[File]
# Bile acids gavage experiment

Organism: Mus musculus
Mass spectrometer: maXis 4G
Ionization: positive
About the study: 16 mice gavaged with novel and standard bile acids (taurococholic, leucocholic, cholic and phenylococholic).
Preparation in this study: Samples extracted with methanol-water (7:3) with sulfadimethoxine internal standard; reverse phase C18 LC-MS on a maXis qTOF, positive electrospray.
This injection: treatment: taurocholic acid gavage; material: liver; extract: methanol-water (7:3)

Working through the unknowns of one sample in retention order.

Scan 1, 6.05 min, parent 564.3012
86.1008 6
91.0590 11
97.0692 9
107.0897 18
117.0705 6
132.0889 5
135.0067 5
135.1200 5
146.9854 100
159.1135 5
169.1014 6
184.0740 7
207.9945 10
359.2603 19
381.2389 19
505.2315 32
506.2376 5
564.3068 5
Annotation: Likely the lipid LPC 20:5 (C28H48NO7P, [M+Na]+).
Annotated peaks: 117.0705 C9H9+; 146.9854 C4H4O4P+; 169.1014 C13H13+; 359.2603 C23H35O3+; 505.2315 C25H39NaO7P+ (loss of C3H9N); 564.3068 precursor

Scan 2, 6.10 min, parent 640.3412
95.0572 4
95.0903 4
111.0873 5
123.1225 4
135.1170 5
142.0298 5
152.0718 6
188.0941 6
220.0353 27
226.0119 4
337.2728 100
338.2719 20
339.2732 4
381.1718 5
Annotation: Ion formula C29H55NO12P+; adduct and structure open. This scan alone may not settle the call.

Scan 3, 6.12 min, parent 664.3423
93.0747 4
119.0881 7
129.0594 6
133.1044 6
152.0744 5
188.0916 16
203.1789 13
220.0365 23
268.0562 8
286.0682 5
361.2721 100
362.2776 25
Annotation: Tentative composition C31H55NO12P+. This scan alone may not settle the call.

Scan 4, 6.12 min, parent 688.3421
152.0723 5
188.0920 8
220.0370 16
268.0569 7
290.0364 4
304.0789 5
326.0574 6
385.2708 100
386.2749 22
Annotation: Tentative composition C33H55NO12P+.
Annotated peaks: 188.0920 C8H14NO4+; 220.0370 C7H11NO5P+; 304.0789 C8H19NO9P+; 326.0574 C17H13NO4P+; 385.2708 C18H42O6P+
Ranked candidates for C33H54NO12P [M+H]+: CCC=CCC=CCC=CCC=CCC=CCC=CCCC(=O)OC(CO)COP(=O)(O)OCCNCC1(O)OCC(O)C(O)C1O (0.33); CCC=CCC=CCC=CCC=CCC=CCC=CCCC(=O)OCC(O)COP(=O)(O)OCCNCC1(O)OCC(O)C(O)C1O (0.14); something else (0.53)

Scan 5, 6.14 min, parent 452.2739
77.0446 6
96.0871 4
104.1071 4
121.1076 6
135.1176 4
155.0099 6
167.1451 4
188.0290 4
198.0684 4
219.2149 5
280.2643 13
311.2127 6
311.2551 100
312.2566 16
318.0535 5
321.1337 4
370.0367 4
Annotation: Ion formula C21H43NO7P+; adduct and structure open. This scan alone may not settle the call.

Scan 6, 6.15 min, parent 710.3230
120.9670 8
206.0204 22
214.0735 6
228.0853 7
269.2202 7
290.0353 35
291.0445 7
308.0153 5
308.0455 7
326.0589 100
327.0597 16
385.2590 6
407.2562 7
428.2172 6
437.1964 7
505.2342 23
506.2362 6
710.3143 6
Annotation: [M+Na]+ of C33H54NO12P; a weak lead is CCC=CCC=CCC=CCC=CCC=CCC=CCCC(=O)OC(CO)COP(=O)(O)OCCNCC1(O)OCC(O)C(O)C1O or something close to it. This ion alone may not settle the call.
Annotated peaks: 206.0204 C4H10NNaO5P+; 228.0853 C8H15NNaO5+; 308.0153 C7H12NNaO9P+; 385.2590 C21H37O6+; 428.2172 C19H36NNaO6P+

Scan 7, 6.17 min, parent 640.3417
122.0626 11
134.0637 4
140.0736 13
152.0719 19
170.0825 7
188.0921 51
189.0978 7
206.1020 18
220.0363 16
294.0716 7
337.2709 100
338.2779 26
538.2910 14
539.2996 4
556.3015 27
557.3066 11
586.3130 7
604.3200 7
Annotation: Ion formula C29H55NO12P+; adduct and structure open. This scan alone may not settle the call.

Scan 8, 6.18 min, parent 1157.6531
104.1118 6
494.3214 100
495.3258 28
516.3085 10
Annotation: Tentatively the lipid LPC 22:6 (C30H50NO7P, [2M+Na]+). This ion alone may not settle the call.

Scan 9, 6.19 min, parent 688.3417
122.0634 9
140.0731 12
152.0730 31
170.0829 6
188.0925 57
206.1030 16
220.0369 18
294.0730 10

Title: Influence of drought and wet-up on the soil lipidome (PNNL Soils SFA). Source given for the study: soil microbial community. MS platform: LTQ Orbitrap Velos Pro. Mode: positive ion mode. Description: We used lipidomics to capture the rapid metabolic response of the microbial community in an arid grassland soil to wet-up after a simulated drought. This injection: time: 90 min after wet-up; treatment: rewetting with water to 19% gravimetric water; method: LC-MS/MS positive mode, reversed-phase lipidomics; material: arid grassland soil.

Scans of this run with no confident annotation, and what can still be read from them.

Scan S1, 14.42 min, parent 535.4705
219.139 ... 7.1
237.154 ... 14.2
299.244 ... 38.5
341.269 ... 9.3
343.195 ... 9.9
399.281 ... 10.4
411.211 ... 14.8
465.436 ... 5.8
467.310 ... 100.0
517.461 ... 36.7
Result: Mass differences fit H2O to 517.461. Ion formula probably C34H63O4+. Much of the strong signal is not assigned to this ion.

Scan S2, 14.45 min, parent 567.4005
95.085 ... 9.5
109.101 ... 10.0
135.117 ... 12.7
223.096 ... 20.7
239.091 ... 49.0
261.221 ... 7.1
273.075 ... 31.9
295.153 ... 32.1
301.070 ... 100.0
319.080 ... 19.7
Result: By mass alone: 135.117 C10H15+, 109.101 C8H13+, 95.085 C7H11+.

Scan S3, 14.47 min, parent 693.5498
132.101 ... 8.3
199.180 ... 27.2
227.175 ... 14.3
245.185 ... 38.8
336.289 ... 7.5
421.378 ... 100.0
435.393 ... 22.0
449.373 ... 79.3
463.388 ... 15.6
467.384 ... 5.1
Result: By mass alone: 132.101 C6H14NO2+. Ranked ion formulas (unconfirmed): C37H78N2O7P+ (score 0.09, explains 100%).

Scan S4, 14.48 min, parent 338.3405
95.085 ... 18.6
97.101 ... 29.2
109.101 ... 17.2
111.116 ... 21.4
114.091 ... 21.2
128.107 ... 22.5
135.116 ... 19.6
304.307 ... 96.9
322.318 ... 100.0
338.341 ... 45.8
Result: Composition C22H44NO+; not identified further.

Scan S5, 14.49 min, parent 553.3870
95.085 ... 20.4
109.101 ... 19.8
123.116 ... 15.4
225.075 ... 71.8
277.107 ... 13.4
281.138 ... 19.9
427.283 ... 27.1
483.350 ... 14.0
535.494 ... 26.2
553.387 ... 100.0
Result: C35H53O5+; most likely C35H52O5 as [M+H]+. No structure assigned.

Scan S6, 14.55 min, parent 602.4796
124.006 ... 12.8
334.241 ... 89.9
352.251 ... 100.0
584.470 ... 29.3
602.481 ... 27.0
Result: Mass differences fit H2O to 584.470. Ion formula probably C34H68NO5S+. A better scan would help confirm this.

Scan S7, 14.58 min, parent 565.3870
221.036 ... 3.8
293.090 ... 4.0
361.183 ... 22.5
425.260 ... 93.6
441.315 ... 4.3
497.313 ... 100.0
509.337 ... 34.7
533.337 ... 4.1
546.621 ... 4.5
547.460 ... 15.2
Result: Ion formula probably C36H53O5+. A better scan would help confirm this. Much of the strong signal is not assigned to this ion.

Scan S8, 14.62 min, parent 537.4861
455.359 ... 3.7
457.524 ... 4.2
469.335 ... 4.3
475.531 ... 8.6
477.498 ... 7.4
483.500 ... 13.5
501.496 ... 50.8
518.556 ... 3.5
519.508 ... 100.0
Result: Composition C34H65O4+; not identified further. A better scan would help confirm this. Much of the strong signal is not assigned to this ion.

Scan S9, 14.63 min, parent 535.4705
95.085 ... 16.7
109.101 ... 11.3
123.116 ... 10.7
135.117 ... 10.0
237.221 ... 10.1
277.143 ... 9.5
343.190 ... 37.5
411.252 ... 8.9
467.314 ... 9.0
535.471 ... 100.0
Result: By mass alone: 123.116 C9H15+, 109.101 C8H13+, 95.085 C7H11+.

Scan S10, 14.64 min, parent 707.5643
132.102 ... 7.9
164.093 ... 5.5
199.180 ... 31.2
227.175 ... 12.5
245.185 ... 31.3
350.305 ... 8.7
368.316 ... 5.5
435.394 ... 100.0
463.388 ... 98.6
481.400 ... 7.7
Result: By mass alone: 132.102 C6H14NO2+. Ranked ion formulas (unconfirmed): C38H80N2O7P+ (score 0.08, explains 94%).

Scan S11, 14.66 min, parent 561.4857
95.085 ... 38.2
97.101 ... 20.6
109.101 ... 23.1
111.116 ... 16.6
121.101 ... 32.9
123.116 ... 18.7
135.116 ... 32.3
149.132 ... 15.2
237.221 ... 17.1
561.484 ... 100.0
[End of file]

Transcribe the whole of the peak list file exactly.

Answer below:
# Bile acids gavage experiment

Organism: Mus musculus
Mass spectrometer: maXis 4G
Ionization: positive
About the study: 16 mice gavaged with novel and standard bile acids (taurococholic, leucocholic, cholic and phenylococholic).
Preparation in this study: Samples extracted with methanol-water (7:3) with sulfadimethoxine internal standard; reverse phase C18 LC-MS on a maXis qTOF, positive electrospray.
This injection: treatment: taurocholic acid gavage; material: liver; extract: methanol-water (7:3)

Working through the unknowns of one sample in retention order.

Scan 1, 6.05 min, parent 564.3012
86.1008 6
91.0590 11
97.0692 9
107.0897 18
117.0705 6
132.0889 5
135.0067 5
135.1200 5
146.9854 100
159.1135 5
169.1014 6
184.0740 7
207.9945 10
359.2603 19
381.2389 19
505.2315 32
506.2376 5
564.3068 5
Annotation: Likely the lipid LPC 20:5 (C28H48NO7P, [M+Na]+).
Annotated peaks: 117.0705 C9H9+; 146.9854 C4H4O4P+; 169.1014 C13H13+; 359.2603 C23H35O3+; 505.2315 C25H39NaO7P+ (loss of C3H9N); 564.3068 precursor

Scan 2, 6.10 min, parent 640.3412
95.0572 4
95.0903 4
111.0873 5
123.1225 4
135.1170 5
142.0298 5
152.0718 6
188.0941 6
220.0353 27
226.0119 4
337.2728 100
338.2719 20
339.2732 4
381.1718 5
Annotation: Ion formula C29H55NO12P+; adduct and structure open. This scan alone may not settle the call.

Scan 3, 6.12 min, parent 664.3423
93.0747 4
119.0881 7
129.0594 6
133.1044 6
152.0744 5
188.0916 16
203.1789 13
220.0365 23
268.0562 8
286.0682 5
361.2721 100
362.2776 25
Annotation: Tentative composition C31H55NO12P+. This scan alone may not settle the call.

Scan 4, 6.12 min, parent 688.3421
152.0723 5
188.0920 8
220.0370 16
268.0569 7
290.0364 4
304.0789 5
326.0574 6
385.2708 100
386.2749 22
Annotation: Tentative composition C33H55NO12P+.
Annotated peaks: 188.0920 C8H14NO4+; 220.0370 C7H11NO5P+; 304.0789 C8H19NO9P+; 326.0574 C17H13NO4P+; 385.2708 C18H42O6P+
Ranked candidates for C33H54NO12P [M+H]+: CCC=CCC=CCC=CCC=CCC=CCC=CCCC(=O)OC(CO)COP(=O)(O)OCCNCC1(O)OCC(O)C(O)C1O (0.33); CCC=CCC=CCC=CCC=CCC=CCC=CCCC(=O)OCC(O)COP(=O)(O)OCCNCC1(O)OCC(O)C(O)C1O (0.14); something else (0.53)

Scan 5, 6.14 min, parent 452.2739
77.0446 6
96.0871 4
104.1071 4
121.1076 6
135.1176 4
155.0099 6
167.1451 4
188.0290 4
198.0684 4
219.2149 5
280.2643 13
311.2127 6
311.2551 100
312.2566 16
318.0535 5
321.1337 4
370.0367 4
Annotation: Ion formula C21H43NO7P+; adduct and structure open. This scan alone may not settle the call.

Scan 6, 6.15 min, parent 710.3230
120.9670 8
206.0204 22
214.0735 6
228.0853 7
269.2202 7
290.0353 35
291.0445 7
308.0153 5
308.0455 7
326.0589 100
327.0597 16
385.2590 6
407.2562 7
428.2172 6
437.1964 7
505.2342 23
506.2362 6
710.3143 6
Annotation: [M+Na]+ of C33H54NO12P; a weak lead is CCC=CCC=CCC=CCC=CCC=CCC=CCCC(=O)OC(CO)COP(=O)(O)OCCNCC1(O)OCC(O)C(O)C1O or something close to it. This ion alone may not settle the call.
Annotated peaks: 206.0204 C4H10NNaO5P+; 228.0853 C8H15NNaO5+; 308.0153 C7H12NNaO9P+; 385.2590 C21H37O6+; 428.2172 C19H36NNaO6P+

Scan 7, 6.17 min, parent 640.3417
122.0626 11
134.0637 4
140.0736 13
152.0719 19
170.0825 7
188.0921 51
189.0978 7
206.1020 18
220.0363 16
294.0716 7
337.2709 100
338.2779 26
538.2910 14
539.2996 4
556.3015 27
557.3066 11
586.3130 7
604.3200 7
Annotation: Ion formula C29H55NO12P+; adduct and structure open. This scan alone may not settle the call.

Scan 8, 6.18 min, parent 1157.6531
104.1118 6
494.3214 100
495.3258 28
516.3085 10
Annotation: Tentatively the lipid LPC 22:6 (C30H50NO7P, [2M+Na]+). This ion alone may not settle the call.

Scan 9, 6.19 min, parent 688.3417
122.0634 9
140.0731 12
152.0730 31
170.0829 6
188.0925 57
206.1030 16
220.0369 18
294.0730 10

Title: Influence of drought and wet-up on the soil lipidome (PNNL Soils SFA). Source given for the study: soil microbial community. MS platform: LTQ Orbitrap Velos Pro. Mode: positive ion mode. Description: We used lipidomics to capture the rapid metabolic response of the microbial community in an arid grassland soil to wet-up after a simulated drought. This injection: time: 90 min after wet-up; treatment: rewetting with water to 19% gravimetric water; method: LC-MS/MS positive mode, reversed-phase lipidomics; material: arid grassland soil.

Scans of this run with no confident annotation, and what can still be read from them.

Scan S1, 14.42 min, parent 535.4705
219.139 ... 7.1
237.154 ... 14.2
299.244 ... 38.5
341.269 ... 9.3
343.195 ... 9.9
399.281 ... 10.4
411.211 ... 14.8
465.436 ... 5.8
467.310 ... 100.0
517.461 ... 36.7
Result: Mass differences fit H2O to 517.461. Ion formula probably C34H63O4+. Much of the strong signal is not assigned to this ion.

Scan S2, 14.45 min, parent 567.4005
95.085 ... 9.5
109.101 ... 10.0
135.117 ... 12.7
223.096 ... 20.7
239.091 ... 49.0
261.221 ... 7.1
273.075 ... 31.9
295.153 ... 32.1
301.070 ... 100.0
319.080 ... 19.7
Result: By mass alone: 135.117 C10H15+, 109.101 C8H13+, 95.085 C7H11+.

Scan S3, 14.47 min, parent 693.5498
132.101 ... 8.3
199.180 ... 27.2
227.175 ... 14.3
245.185 ... 38.8
336.289 ... 7.5
421.378 ... 100.0
435.393 ... 22.0
449.373 ... 79.3
463.388 ... 15.6
467.384 ... 5.1
Result: By mass alone: 132.101 C6H14NO2+. Ranked ion formulas (unconfirmed): C37H78N2O7P+ (score 0.09, explains 100%).

Scan S4, 14.48 min, parent 338.3405
95.085 ... 18.6
97.101 ... 29.2
109.101 ... 17.2
111.116 ... 21.4
114.091 ... 21.2
128.107 ... 22.5
135.116 ... 19.6
304.307 ... 96.9
322.318 ... 100.0
338.341 ... 45.8
Result: Composition C22H44NO+; not identified further.

Scan S5, 14.49 min, parent 553.3870
95.085 ... 20.4
109.101 ... 19.8
123.116 ... 15.4
225.075 ... 71.8
277.107 ... 13.4
281.138 ... 19.9
427.283 ... 27.1
483.350 ... 14.0
535.494 ... 26.2
553.387 ... 100.0
Result: C35H53O5+; most likely C35H52O5 as [M+H]+. No structure assigned.

Scan S6, 14.55 min, parent 602.4796
124.006 ... 12.8
334.241 ... 89.9
352.251 ... 100.0
584.470 ... 29.3
602.481 ... 27.0
Result: Mass differences fit H2O to 584.470. Ion formula probably C34H68NO5S+. A better scan would help confirm this.

Scan S7, 14.58 min, parent 565.3870
221.036 ... 3.8
293.090 ... 4.0
361.183 ... 22.5
425.260 ... 93.6
441.315 ... 4.3
497.313 ... 100.0
509.337 ... 34.7
533.337 ... 4.1
546.621 ... 4.5
547.460 ... 15.2
Result: Ion formula probably C36H53O5+. A better scan would help confirm this. Much of the strong signal is not assigned to this ion.

Scan S8, 14.62 min, parent 537.4861
455.359 ... 3.7
457.524 ... 4.2
469.335 ... 4.3
475.531 ... 8.6
477.498 ... 7.4
483.500 ... 13.5
501.496 ... 50.8
518.556 ... 3.5
519.508 ... 100.0
Result: Composition C34H65O4+; not identified further. A better scan would help confirm this. Much of the strong signal is not assigned to this ion.

Scan S9, 14.63 min, parent 535.4705
95.085 ... 16.7
109.101 ... 11.3
123.116 ... 10.7
135.117 ... 10.0
237.221 ... 10.1
277.143 ... 9.5
343.190 ... 37.5
411.252 ... 8.9
467.314 ... 9.0
535.471 ... 100.0
Result: By mass alone: 123.116 C9H15+, 109.101 C8H13+, 95.085 C7H11+.

Scan S10, 14.64 min, parent 707.5643
132.102 ... 7.9
164.093 ... 5.5
199.180 ... 31.2
227.175 ... 12.5
245.185 ... 31.3
350.305 ... 8.7
368.316 ... 5.5
435.394 ... 100.0
463.388 ... 98.6
481.400 ... 7.7
Result: By mass alone: 132.102 C6H14NO2+. Ranked ion formulas (unconfirmed): C38H80N2O7P+ (score 0.08, explains 94%).

Scan S11, 14.66 min, parent 561.4857
95.085 ... 38.2
97.101 ... 20.6
109.101 ... 23.1
111.116 ... 16.6
121.101 ... 32.9
123.116 ... 18.7
135.116 ... 32.3
149.132 ... 15.2
237.221 ... 17.1
561.484 ... 100.0